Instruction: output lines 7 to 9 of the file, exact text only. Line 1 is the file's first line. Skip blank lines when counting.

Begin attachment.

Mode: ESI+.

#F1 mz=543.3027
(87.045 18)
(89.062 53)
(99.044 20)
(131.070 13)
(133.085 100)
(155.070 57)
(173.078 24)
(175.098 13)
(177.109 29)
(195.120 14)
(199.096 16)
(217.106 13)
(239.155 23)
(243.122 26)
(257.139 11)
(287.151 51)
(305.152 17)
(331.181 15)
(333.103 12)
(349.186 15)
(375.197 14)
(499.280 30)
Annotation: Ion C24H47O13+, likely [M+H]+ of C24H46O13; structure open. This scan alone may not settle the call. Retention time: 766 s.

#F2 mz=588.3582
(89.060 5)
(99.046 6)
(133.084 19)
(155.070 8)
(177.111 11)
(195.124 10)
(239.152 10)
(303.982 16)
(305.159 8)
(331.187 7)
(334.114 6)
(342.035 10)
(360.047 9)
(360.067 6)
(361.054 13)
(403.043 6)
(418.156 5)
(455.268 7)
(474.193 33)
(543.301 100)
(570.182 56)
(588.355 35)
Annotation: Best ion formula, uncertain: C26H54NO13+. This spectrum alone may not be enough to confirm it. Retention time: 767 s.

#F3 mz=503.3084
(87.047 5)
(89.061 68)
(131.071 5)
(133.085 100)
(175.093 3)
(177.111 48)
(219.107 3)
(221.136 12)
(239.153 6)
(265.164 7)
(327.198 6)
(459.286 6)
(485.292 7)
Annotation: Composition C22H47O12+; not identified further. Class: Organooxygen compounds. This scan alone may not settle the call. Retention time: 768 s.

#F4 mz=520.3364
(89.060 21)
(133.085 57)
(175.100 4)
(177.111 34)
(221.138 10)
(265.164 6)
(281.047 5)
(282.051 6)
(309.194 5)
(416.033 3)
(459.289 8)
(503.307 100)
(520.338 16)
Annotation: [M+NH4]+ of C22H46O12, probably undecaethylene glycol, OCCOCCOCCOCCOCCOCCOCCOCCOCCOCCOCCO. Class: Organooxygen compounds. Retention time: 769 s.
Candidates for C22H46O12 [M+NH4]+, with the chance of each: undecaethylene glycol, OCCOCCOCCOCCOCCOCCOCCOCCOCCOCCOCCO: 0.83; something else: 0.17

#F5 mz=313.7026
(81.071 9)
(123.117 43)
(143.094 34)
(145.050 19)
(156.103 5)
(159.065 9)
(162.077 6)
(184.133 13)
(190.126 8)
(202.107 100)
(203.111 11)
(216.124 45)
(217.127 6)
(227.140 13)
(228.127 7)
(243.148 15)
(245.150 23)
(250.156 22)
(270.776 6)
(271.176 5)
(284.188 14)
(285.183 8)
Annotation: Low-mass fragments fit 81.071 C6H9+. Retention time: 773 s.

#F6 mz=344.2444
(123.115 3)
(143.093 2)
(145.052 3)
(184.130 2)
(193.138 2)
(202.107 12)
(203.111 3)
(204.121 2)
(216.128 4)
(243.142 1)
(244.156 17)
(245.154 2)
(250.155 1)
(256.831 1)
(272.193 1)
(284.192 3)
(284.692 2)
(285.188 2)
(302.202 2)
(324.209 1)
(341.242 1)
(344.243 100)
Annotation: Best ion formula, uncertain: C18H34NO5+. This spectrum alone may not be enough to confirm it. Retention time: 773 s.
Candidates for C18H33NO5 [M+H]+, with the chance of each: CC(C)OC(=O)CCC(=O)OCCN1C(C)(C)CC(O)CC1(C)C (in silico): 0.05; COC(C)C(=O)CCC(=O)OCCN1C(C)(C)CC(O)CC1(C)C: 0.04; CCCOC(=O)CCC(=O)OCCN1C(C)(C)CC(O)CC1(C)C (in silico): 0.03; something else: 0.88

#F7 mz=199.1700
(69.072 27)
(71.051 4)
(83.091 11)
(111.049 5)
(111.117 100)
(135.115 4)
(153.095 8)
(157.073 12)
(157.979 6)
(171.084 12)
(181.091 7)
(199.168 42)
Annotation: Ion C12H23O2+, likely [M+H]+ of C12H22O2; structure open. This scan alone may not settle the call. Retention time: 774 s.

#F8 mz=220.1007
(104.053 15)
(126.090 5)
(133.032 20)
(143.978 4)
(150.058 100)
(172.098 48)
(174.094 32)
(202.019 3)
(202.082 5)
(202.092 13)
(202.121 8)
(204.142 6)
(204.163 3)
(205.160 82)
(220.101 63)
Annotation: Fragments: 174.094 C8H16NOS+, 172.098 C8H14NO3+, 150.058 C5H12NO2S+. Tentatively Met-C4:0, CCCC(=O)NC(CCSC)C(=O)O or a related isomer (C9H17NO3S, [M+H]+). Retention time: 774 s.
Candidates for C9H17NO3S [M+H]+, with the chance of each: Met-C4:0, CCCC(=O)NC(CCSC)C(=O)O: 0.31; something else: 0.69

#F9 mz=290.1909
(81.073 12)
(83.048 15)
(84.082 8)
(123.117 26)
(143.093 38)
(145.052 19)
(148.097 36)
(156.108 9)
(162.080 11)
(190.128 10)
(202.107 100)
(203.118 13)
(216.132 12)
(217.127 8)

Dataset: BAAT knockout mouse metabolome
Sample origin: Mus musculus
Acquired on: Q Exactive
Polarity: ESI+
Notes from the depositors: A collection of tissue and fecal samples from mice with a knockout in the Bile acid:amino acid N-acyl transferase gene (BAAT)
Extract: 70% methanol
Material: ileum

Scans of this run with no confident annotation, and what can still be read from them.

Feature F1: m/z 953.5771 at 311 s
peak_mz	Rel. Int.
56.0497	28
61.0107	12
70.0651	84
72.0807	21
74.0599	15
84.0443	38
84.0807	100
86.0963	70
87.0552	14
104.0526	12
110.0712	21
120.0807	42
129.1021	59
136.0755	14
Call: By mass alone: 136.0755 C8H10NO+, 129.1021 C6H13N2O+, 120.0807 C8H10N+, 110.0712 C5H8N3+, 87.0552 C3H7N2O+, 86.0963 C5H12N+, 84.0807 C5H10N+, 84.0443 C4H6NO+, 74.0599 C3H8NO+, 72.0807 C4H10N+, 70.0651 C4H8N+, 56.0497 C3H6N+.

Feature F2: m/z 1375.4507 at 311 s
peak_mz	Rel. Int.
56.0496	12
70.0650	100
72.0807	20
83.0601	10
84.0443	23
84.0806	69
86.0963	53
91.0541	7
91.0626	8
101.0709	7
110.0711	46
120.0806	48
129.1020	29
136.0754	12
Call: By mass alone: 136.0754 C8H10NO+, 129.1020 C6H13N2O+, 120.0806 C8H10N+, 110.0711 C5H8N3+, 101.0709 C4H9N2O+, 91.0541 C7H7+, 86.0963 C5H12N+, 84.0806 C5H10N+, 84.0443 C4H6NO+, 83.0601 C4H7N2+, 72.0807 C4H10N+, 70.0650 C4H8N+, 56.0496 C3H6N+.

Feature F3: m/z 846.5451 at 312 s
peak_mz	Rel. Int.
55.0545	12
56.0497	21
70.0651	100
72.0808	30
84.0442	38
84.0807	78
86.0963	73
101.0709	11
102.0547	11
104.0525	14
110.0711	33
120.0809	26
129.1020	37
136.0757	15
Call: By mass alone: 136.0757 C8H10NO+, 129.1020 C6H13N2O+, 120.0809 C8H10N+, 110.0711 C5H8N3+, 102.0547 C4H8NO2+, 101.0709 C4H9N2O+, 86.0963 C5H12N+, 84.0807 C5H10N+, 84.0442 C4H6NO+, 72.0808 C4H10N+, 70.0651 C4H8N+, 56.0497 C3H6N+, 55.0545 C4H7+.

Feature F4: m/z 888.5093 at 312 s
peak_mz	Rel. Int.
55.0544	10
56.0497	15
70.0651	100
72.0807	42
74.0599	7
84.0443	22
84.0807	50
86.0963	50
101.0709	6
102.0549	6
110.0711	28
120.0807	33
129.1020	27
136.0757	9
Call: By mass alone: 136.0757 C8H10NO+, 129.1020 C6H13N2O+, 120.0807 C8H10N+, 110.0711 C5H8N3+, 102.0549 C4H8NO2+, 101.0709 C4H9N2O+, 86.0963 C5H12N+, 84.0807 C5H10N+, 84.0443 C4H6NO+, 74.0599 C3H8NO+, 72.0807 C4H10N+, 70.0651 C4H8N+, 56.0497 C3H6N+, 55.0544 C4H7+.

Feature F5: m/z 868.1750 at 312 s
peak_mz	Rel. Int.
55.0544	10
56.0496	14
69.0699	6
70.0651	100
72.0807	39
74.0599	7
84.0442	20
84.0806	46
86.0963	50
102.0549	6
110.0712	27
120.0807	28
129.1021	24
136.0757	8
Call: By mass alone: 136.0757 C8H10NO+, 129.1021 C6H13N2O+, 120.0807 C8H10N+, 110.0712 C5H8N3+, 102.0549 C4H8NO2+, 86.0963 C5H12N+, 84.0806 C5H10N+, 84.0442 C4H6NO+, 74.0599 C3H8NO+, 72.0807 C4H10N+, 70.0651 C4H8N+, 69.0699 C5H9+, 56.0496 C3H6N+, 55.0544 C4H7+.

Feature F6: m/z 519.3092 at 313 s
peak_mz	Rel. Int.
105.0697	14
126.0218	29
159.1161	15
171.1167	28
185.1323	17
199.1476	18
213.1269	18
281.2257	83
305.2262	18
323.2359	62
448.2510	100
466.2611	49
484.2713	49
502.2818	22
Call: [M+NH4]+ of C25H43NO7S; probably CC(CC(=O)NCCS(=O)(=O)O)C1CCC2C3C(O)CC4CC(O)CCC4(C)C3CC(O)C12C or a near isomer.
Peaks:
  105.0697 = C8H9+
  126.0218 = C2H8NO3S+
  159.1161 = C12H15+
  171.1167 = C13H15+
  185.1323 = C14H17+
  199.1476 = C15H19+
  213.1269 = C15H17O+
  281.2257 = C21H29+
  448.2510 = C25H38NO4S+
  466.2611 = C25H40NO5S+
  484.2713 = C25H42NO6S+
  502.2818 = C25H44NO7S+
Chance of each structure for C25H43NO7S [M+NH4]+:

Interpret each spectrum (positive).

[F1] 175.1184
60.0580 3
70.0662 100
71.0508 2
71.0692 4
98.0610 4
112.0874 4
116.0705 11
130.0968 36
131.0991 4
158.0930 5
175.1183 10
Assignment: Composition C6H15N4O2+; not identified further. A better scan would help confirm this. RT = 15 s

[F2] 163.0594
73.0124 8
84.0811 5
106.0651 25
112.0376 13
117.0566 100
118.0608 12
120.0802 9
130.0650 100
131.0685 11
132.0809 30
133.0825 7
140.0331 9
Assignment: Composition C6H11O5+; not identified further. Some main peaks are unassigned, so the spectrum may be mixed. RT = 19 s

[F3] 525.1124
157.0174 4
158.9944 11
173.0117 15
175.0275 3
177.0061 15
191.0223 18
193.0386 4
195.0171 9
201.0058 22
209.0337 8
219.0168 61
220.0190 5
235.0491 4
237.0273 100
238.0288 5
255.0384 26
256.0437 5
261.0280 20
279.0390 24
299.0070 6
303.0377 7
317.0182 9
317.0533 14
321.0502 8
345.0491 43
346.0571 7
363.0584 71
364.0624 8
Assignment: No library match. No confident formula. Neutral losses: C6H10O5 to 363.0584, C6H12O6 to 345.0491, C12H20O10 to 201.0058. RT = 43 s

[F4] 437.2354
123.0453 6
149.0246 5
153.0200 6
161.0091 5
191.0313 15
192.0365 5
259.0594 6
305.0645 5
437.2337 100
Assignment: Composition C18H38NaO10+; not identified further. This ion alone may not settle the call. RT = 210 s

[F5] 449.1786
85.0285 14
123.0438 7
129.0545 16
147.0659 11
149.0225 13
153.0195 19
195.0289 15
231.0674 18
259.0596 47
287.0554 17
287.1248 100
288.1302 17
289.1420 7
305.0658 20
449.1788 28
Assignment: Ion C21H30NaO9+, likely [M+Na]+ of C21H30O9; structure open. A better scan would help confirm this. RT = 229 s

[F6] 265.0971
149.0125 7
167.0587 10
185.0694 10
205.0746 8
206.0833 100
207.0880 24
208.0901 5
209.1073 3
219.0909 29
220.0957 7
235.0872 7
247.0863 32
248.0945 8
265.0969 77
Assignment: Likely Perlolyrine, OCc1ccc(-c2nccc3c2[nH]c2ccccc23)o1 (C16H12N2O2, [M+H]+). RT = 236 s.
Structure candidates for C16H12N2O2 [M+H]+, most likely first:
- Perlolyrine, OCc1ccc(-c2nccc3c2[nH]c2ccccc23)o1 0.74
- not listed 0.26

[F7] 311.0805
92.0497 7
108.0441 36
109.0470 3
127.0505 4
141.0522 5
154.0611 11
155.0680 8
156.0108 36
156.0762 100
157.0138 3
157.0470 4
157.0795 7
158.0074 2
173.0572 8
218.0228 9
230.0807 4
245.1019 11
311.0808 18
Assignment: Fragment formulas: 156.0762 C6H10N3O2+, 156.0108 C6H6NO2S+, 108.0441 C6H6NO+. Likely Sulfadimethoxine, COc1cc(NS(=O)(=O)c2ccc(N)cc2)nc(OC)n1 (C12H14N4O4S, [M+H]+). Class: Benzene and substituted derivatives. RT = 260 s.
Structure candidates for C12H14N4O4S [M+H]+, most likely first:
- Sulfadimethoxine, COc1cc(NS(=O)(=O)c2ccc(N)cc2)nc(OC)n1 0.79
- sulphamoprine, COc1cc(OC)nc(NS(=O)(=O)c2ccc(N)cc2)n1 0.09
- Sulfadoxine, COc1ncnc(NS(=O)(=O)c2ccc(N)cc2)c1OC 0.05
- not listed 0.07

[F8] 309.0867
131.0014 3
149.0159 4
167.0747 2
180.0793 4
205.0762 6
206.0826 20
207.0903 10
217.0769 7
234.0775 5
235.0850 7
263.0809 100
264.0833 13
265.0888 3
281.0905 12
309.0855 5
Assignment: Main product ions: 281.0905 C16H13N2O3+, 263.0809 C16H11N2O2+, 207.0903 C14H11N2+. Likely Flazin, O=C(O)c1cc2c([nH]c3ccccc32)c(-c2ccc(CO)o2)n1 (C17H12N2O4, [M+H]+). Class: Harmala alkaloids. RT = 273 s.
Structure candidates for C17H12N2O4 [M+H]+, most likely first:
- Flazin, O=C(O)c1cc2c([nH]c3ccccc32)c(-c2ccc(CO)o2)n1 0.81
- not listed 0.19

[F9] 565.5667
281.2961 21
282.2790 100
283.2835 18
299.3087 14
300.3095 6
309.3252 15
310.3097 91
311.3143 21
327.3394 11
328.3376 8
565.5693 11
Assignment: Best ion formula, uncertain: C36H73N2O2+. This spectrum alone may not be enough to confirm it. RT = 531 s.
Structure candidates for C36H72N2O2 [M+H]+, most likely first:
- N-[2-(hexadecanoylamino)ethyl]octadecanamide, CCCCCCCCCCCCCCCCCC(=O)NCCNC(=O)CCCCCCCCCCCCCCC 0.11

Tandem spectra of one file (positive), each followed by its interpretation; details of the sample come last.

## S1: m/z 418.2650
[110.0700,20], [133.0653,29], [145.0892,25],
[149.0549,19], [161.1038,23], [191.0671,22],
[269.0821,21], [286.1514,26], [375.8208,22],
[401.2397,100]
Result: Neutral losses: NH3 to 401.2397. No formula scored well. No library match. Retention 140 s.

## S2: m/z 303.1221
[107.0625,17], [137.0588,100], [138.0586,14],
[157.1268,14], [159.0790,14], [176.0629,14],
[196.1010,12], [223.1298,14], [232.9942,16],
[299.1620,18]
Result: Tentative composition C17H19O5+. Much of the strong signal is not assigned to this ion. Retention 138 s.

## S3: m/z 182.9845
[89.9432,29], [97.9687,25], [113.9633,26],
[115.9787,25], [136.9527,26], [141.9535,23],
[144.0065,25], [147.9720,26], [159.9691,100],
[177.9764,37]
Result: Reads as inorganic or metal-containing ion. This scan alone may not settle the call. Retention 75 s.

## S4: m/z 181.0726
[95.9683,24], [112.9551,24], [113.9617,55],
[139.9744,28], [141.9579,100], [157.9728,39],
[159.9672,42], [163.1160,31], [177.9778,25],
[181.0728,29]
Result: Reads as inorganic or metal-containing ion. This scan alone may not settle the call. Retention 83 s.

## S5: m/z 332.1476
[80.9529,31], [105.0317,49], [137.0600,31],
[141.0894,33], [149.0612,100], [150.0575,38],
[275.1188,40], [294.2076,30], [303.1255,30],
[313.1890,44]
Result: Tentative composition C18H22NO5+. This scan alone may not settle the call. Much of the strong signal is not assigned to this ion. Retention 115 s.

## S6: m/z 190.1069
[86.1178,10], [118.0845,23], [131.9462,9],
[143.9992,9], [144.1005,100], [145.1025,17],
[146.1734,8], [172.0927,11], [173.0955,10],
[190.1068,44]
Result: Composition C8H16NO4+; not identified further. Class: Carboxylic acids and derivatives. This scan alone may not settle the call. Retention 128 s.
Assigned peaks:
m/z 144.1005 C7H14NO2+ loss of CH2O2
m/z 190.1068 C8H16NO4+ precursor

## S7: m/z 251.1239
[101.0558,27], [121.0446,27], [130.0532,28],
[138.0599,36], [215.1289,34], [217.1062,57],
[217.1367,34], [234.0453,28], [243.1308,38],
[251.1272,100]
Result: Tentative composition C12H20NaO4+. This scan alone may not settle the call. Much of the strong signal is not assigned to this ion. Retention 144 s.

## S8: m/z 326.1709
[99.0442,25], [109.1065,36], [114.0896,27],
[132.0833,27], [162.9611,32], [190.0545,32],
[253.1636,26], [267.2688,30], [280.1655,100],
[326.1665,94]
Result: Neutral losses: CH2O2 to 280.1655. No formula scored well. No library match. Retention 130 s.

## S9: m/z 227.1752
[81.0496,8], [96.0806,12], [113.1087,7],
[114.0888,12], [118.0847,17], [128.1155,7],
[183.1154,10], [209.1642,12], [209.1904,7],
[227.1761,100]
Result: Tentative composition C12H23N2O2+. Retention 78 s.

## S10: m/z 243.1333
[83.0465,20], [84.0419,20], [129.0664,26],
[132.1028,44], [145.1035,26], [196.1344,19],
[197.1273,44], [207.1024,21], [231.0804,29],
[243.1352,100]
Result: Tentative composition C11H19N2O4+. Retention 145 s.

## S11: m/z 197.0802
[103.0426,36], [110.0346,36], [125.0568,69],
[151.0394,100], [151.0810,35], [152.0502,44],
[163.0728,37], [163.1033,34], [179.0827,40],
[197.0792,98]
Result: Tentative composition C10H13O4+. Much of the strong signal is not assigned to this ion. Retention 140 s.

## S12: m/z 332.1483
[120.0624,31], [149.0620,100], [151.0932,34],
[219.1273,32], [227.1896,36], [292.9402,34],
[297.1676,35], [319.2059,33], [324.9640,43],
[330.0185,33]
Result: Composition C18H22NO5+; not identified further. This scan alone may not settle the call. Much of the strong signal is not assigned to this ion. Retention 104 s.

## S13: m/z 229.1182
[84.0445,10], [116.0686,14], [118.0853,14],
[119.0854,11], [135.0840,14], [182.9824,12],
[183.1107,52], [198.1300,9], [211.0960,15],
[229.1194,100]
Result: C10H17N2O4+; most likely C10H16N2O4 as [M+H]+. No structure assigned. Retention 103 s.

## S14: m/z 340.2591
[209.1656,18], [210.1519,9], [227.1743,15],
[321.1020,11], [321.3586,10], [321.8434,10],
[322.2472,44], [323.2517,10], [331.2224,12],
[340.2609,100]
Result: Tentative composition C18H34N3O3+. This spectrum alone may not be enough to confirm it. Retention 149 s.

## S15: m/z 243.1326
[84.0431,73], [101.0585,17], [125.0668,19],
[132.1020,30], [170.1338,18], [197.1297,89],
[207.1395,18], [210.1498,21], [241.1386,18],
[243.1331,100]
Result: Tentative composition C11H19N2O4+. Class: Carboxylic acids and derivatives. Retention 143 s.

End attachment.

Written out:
(133.085 100)
(155.070 57)
(173.078 24)